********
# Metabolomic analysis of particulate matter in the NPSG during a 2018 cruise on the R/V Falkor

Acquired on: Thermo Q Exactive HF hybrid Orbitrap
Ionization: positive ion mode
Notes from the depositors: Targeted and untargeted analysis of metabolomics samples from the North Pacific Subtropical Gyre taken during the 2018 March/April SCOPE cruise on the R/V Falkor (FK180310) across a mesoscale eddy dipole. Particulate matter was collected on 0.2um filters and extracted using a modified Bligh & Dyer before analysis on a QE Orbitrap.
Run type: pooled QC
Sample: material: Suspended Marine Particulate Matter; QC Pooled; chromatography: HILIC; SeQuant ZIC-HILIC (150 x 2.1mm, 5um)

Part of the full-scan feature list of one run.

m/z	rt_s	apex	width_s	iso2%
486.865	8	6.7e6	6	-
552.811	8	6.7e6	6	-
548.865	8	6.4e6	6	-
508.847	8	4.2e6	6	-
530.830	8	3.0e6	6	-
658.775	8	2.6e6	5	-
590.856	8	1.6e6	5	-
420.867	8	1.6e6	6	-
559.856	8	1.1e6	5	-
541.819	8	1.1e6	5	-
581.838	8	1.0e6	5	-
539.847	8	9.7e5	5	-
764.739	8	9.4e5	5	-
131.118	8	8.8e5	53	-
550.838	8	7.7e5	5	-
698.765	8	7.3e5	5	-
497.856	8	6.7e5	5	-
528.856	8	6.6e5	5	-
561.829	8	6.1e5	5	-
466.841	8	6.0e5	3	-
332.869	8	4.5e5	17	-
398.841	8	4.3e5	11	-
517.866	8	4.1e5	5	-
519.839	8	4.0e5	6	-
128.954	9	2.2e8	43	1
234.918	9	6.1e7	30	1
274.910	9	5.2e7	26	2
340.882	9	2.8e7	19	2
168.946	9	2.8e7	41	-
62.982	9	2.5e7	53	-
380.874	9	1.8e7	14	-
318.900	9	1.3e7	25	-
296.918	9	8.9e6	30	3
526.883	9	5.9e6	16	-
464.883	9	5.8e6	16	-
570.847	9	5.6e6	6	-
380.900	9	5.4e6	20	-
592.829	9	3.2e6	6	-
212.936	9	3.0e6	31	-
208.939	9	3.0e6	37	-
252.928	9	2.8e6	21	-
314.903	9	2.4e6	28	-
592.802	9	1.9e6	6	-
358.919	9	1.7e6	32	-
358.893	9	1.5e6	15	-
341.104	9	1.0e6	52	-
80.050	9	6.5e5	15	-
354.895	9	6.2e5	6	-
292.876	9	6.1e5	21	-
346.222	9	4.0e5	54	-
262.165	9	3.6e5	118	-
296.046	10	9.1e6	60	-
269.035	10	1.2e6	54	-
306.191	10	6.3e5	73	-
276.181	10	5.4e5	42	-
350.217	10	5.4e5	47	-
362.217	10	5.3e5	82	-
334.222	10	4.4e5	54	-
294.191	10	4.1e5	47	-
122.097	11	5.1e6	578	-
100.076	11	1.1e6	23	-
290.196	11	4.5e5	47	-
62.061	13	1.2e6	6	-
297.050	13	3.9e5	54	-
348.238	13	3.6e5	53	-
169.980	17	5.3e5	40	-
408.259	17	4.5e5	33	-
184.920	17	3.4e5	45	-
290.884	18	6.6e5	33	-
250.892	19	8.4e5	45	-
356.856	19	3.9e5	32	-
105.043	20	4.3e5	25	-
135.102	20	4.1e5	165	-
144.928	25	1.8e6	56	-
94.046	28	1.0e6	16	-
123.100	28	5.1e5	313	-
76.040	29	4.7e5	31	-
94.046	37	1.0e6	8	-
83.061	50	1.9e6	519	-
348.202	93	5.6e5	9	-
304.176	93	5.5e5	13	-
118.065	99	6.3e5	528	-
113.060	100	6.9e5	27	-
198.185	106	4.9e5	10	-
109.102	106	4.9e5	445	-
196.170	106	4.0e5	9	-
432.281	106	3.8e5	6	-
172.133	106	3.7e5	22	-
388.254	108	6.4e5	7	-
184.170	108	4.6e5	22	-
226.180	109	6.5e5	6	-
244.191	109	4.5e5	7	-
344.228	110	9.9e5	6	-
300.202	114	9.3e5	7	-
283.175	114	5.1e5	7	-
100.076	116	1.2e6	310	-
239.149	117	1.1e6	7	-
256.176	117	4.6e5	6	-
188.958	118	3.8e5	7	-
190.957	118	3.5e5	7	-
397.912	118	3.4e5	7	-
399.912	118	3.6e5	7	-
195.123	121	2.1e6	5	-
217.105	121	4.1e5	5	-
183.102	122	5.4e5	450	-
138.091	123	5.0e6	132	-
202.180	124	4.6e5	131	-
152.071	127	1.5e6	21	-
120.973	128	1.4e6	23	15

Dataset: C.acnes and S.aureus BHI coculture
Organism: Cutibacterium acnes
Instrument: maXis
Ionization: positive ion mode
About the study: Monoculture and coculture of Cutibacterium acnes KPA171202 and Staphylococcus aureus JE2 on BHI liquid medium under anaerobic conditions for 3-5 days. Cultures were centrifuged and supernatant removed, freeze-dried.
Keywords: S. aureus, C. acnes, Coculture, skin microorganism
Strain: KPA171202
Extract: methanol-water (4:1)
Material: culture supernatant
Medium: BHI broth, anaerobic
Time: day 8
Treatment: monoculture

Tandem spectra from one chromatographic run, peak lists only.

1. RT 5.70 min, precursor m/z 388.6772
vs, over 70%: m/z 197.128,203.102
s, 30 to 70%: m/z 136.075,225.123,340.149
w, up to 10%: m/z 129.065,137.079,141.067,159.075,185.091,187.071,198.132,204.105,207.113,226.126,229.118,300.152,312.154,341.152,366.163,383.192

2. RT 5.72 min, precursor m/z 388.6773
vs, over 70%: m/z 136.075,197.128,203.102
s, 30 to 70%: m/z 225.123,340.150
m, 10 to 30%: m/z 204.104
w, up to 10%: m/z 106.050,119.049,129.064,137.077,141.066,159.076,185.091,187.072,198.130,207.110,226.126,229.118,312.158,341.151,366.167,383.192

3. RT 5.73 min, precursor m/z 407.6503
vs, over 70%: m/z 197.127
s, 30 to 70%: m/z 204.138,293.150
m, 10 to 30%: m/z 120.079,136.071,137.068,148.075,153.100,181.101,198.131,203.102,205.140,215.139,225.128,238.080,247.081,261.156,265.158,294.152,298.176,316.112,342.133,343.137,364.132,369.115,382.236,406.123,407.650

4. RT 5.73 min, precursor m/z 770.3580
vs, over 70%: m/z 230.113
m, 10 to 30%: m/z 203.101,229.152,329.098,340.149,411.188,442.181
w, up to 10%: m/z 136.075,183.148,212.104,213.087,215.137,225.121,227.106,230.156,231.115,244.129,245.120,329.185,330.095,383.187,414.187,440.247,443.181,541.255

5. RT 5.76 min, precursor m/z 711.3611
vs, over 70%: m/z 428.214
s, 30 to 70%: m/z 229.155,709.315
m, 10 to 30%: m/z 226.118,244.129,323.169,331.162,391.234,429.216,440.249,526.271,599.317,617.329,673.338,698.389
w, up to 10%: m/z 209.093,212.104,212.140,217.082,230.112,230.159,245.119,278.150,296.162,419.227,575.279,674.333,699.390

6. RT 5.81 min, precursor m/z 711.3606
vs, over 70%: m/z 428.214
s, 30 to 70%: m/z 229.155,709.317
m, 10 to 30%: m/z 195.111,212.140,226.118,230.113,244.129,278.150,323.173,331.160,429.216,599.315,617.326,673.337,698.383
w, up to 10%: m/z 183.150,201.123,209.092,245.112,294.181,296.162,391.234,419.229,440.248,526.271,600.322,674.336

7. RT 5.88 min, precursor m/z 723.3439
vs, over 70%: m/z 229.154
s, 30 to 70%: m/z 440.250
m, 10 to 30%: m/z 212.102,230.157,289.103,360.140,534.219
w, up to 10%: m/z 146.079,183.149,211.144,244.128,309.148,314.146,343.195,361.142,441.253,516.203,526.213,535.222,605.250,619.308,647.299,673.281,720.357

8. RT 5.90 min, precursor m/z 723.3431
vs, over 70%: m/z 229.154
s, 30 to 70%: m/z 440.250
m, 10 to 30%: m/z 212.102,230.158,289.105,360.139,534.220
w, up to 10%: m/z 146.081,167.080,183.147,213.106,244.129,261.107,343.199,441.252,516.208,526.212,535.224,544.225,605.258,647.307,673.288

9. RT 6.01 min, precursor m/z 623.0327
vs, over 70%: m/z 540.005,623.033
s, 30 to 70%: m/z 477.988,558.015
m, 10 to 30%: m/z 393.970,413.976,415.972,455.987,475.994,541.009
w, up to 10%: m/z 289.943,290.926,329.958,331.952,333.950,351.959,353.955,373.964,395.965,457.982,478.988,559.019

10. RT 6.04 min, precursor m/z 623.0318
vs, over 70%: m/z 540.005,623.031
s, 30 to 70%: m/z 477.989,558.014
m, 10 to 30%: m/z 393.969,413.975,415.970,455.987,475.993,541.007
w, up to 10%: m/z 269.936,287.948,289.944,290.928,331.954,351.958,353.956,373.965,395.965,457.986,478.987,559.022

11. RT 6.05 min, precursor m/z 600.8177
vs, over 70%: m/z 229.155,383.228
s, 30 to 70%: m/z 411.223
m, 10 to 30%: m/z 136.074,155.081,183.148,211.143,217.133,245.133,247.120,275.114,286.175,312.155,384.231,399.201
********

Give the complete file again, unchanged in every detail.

# Metabolomic analysis of particulate matter in the NPSG during a 2018 cruise on the R/V Falkor

Acquired on: Thermo Q Exactive HF hybrid Orbitrap
Ionization: positive ion mode
Notes from the depositors: Targeted and untargeted analysis of metabolomics samples from the North Pacific Subtropical Gyre taken during the 2018 March/April SCOPE cruise on the R/V Falkor (FK180310) across a mesoscale eddy dipole. Particulate matter was collected on 0.2um filters and extracted using a modified Bligh & Dyer before analysis on a QE Orbitrap.
Run type: pooled QC
Sample: material: Suspended Marine Particulate Matter; QC Pooled; chromatography: HILIC; SeQuant ZIC-HILIC (150 x 2.1mm, 5um)

Part of the full-scan feature list of one run.

m/z	rt_s	apex	width_s	iso2%
486.865	8	6.7e6	6	-
552.811	8	6.7e6	6	-
548.865	8	6.4e6	6	-
508.847	8	4.2e6	6	-
530.830	8	3.0e6	6	-
658.775	8	2.6e6	5	-
590.856	8	1.6e6	5	-
420.867	8	1.6e6	6	-
559.856	8	1.1e6	5	-
541.819	8	1.1e6	5	-
581.838	8	1.0e6	5	-
539.847	8	9.7e5	5	-
764.739	8	9.4e5	5	-
131.118	8	8.8e5	53	-
550.838	8	7.7e5	5	-
698.765	8	7.3e5	5	-
497.856	8	6.7e5	5	-
528.856	8	6.6e5	5	-
561.829	8	6.1e5	5	-
466.841	8	6.0e5	3	-
332.869	8	4.5e5	17	-
398.841	8	4.3e5	11	-
517.866	8	4.1e5	5	-
519.839	8	4.0e5	6	-
128.954	9	2.2e8	43	1
234.918	9	6.1e7	30	1
274.910	9	5.2e7	26	2
340.882	9	2.8e7	19	2
168.946	9	2.8e7	41	-
62.982	9	2.5e7	53	-
380.874	9	1.8e7	14	-
318.900	9	1.3e7	25	-
296.918	9	8.9e6	30	3
526.883	9	5.9e6	16	-
464.883	9	5.8e6	16	-
570.847	9	5.6e6	6	-
380.900	9	5.4e6	20	-
592.829	9	3.2e6	6	-
212.936	9	3.0e6	31	-
208.939	9	3.0e6	37	-
252.928	9	2.8e6	21	-
314.903	9	2.4e6	28	-
592.802	9	1.9e6	6	-
358.919	9	1.7e6	32	-
358.893	9	1.5e6	15	-
341.104	9	1.0e6	52	-
80.050	9	6.5e5	15	-
354.895	9	6.2e5	6	-
292.876	9	6.1e5	21	-
346.222	9	4.0e5	54	-
262.165	9	3.6e5	118	-
296.046	10	9.1e6	60	-
269.035	10	1.2e6	54	-
306.191	10	6.3e5	73	-
276.181	10	5.4e5	42	-
350.217	10	5.4e5	47	-
362.217	10	5.3e5	82	-
334.222	10	4.4e5	54	-
294.191	10	4.1e5	47	-
122.097	11	5.1e6	578	-
100.076	11	1.1e6	23	-
290.196	11	4.5e5	47	-
62.061	13	1.2e6	6	-
297.050	13	3.9e5	54	-
348.238	13	3.6e5	53	-
169.980	17	5.3e5	40	-
408.259	17	4.5e5	33	-
184.920	17	3.4e5	45	-
290.884	18	6.6e5	33	-
250.892	19	8.4e5	45	-
356.856	19	3.9e5	32	-
105.043	20	4.3e5	25	-
135.102	20	4.1e5	165	-
144.928	25	1.8e6	56	-
94.046	28	1.0e6	16	-
123.100	28	5.1e5	313	-
76.040	29	4.7e5	31	-
94.046	37	1.0e6	8	-
83.061	50	1.9e6	519	-
348.202	93	5.6e5	9	-
304.176	93	5.5e5	13	-
118.065	99	6.3e5	528	-
113.060	100	6.9e5	27	-
198.185	106	4.9e5	10	-
109.102	106	4.9e5	445	-
196.170	106	4.0e5	9	-
432.281	106	3.8e5	6	-
172.133	106	3.7e5	22	-
388.254	108	6.4e5	7	-
184.170	108	4.6e5	22	-
226.180	109	6.5e5	6	-
244.191	109	4.5e5	7	-
344.228	110	9.9e5	6	-
300.202	114	9.3e5	7	-
283.175	114	5.1e5	7	-
100.076	116	1.2e6	310	-
239.149	117	1.1e6	7	-
256.176	117	4.6e5	6	-
188.958	118	3.8e5	7	-
190.957	118	3.5e5	7	-
397.912	118	3.4e5	7	-
399.912	118	3.6e5	7	-
195.123	121	2.1e6	5	-
217.105	121	4.1e5	5	-
183.102	122	5.4e5	450	-
138.091	123	5.0e6	132	-
202.180	124	4.6e5	131	-
152.071	127	1.5e6	21	-
120.973	128	1.4e6	23	15

Dataset: C.acnes and S.aureus BHI coculture
Organism: Cutibacterium acnes
Instrument: maXis
Ionization: positive ion mode
About the study: Monoculture and coculture of Cutibacterium acnes KPA171202 and Staphylococcus aureus JE2 on BHI liquid medium under anaerobic conditions for 3-5 days. Cultures were centrifuged and supernatant removed, freeze-dried.
Keywords: S. aureus, C. acnes, Coculture, skin microorganism
Strain: KPA171202
Extract: methanol-water (4:1)
Material: culture supernatant
Medium: BHI broth, anaerobic
Time: day 8
Treatment: monoculture

Tandem spectra from one chromatographic run, peak lists only.

1. RT 5.70 min, precursor m/z 388.6772
vs, over 70%: m/z 197.128,203.102
s, 30 to 70%: m/z 136.075,225.123,340.149
w, up to 10%: m/z 129.065,137.079,141.067,159.075,185.091,187.071,198.132,204.105,207.113,226.126,229.118,300.152,312.154,341.152,366.163,383.192

2. RT 5.72 min, precursor m/z 388.6773
vs, over 70%: m/z 136.075,197.128,203.102
s, 30 to 70%: m/z 225.123,340.150
m, 10 to 30%: m/z 204.104
w, up to 10%: m/z 106.050,119.049,129.064,137.077,141.066,159.076,185.091,187.072,198.130,207.110,226.126,229.118,312.158,341.151,366.167,383.192

3. RT 5.73 min, precursor m/z 407.6503
vs, over 70%: m/z 197.127
s, 30 to 70%: m/z 204.138,293.150
m, 10 to 30%: m/z 120.079,136.071,137.068,148.075,153.100,181.101,198.131,203.102,205.140,215.139,225.128,238.080,247.081,261.156,265.158,294.152,298.176,316.112,342.133,343.137,364.132,369.115,382.236,406.123,407.650

4. RT 5.73 min, precursor m/z 770.3580
vs, over 70%: m/z 230.113
m, 10 to 30%: m/z 203.101,229.152,329.098,340.149,411.188,442.181
w, up to 10%: m/z 136.075,183.148,212.104,213.087,215.137,225.121,227.106,230.156,231.115,244.129,245.120,329.185,330.095,383.187,414.187,440.247,443.181,541.255

5. RT 5.76 min, precursor m/z 711.3611
vs, over 70%: m/z 428.214
s, 30 to 70%: m/z 229.155,709.315
m, 10 to 30%: m/z 226.118,244.129,323.169,331.162,391.234,429.216,440.249,526.271,599.317,617.329,673.338,698.389
w, up to 10%: m/z 209.093,212.104,212.140,217.082,230.112,230.159,245.119,278.150,296.162,419.227,575.279,674.333,699.390

6. RT 5.81 min, precursor m/z 711.3606
vs, over 70%: m/z 428.214
s, 30 to 70%: m/z 229.155,709.317
m, 10 to 30%: m/z 195.111,212.140,226.118,230.113,244.129,278.150,323.173,331.160,429.216,599.315,617.326,673.337,698.383
w, up to 10%: m/z 183.150,201.123,209.092,245.112,294.181,296.162,391.234,419.229,440.248,526.271,600.322,674.336

7. RT 5.88 min, precursor m/z 723.3439
vs, over 70%: m/z 229.154
s, 30 to 70%: m/z 440.250
m, 10 to 30%: m/z 212.102,230.157,289.103,360.140,534.219
w, up to 10%: m/z 146.079,183.149,211.144,244.128,309.148,314.146,343.195,361.142,441.253,516.203,526.213,535.222,605.250,619.308,647.299,673.281,720.357

8. RT 5.90 min, precursor m/z 723.3431
vs, over 70%: m/z 229.154
s, 30 to 70%: m/z 440.250
m, 10 to 30%: m/z 212.102,230.158,289.105,360.139,534.220
w, up to 10%: m/z 146.081,167.080,183.147,213.106,244.129,261.107,343.199,441.252,516.208,526.212,535.224,544.225,605.258,647.307,673.288

9. RT 6.01 min, precursor m/z 623.0327
vs, over 70%: m/z 540.005,623.033
s, 30 to 70%: m/z 477.988,558.015
m, 10 to 30%: m/z 393.970,413.976,415.972,455.987,475.994,541.009
w, up to 10%: m/z 289.943,290.926,329.958,331.952,333.950,351.959,353.955,373.964,395.965,457.982,478.988,559.019

10. RT 6.04 min, precursor m/z 623.0318
vs, over 70%: m/z 540.005,623.031
s, 30 to 70%: m/z 477.989,558.014
m, 10 to 30%: m/z 393.969,413.975,415.970,455.987,475.993,541.007
w, up to 10%: m/z 269.936,287.948,289.944,290.928,331.954,351.958,353.956,373.965,395.965,457.986,478.987,559.022

11. RT 6.05 min, precursor m/z 600.8177
vs, over 70%: m/z 229.155,383.228
s, 30 to 70%: m/z 411.223
m, 10 to 30%: m/z 136.074,155.081,183.148,211.143,217.133,245.133,247.120,275.114,286.175,312.155,384.231,399.201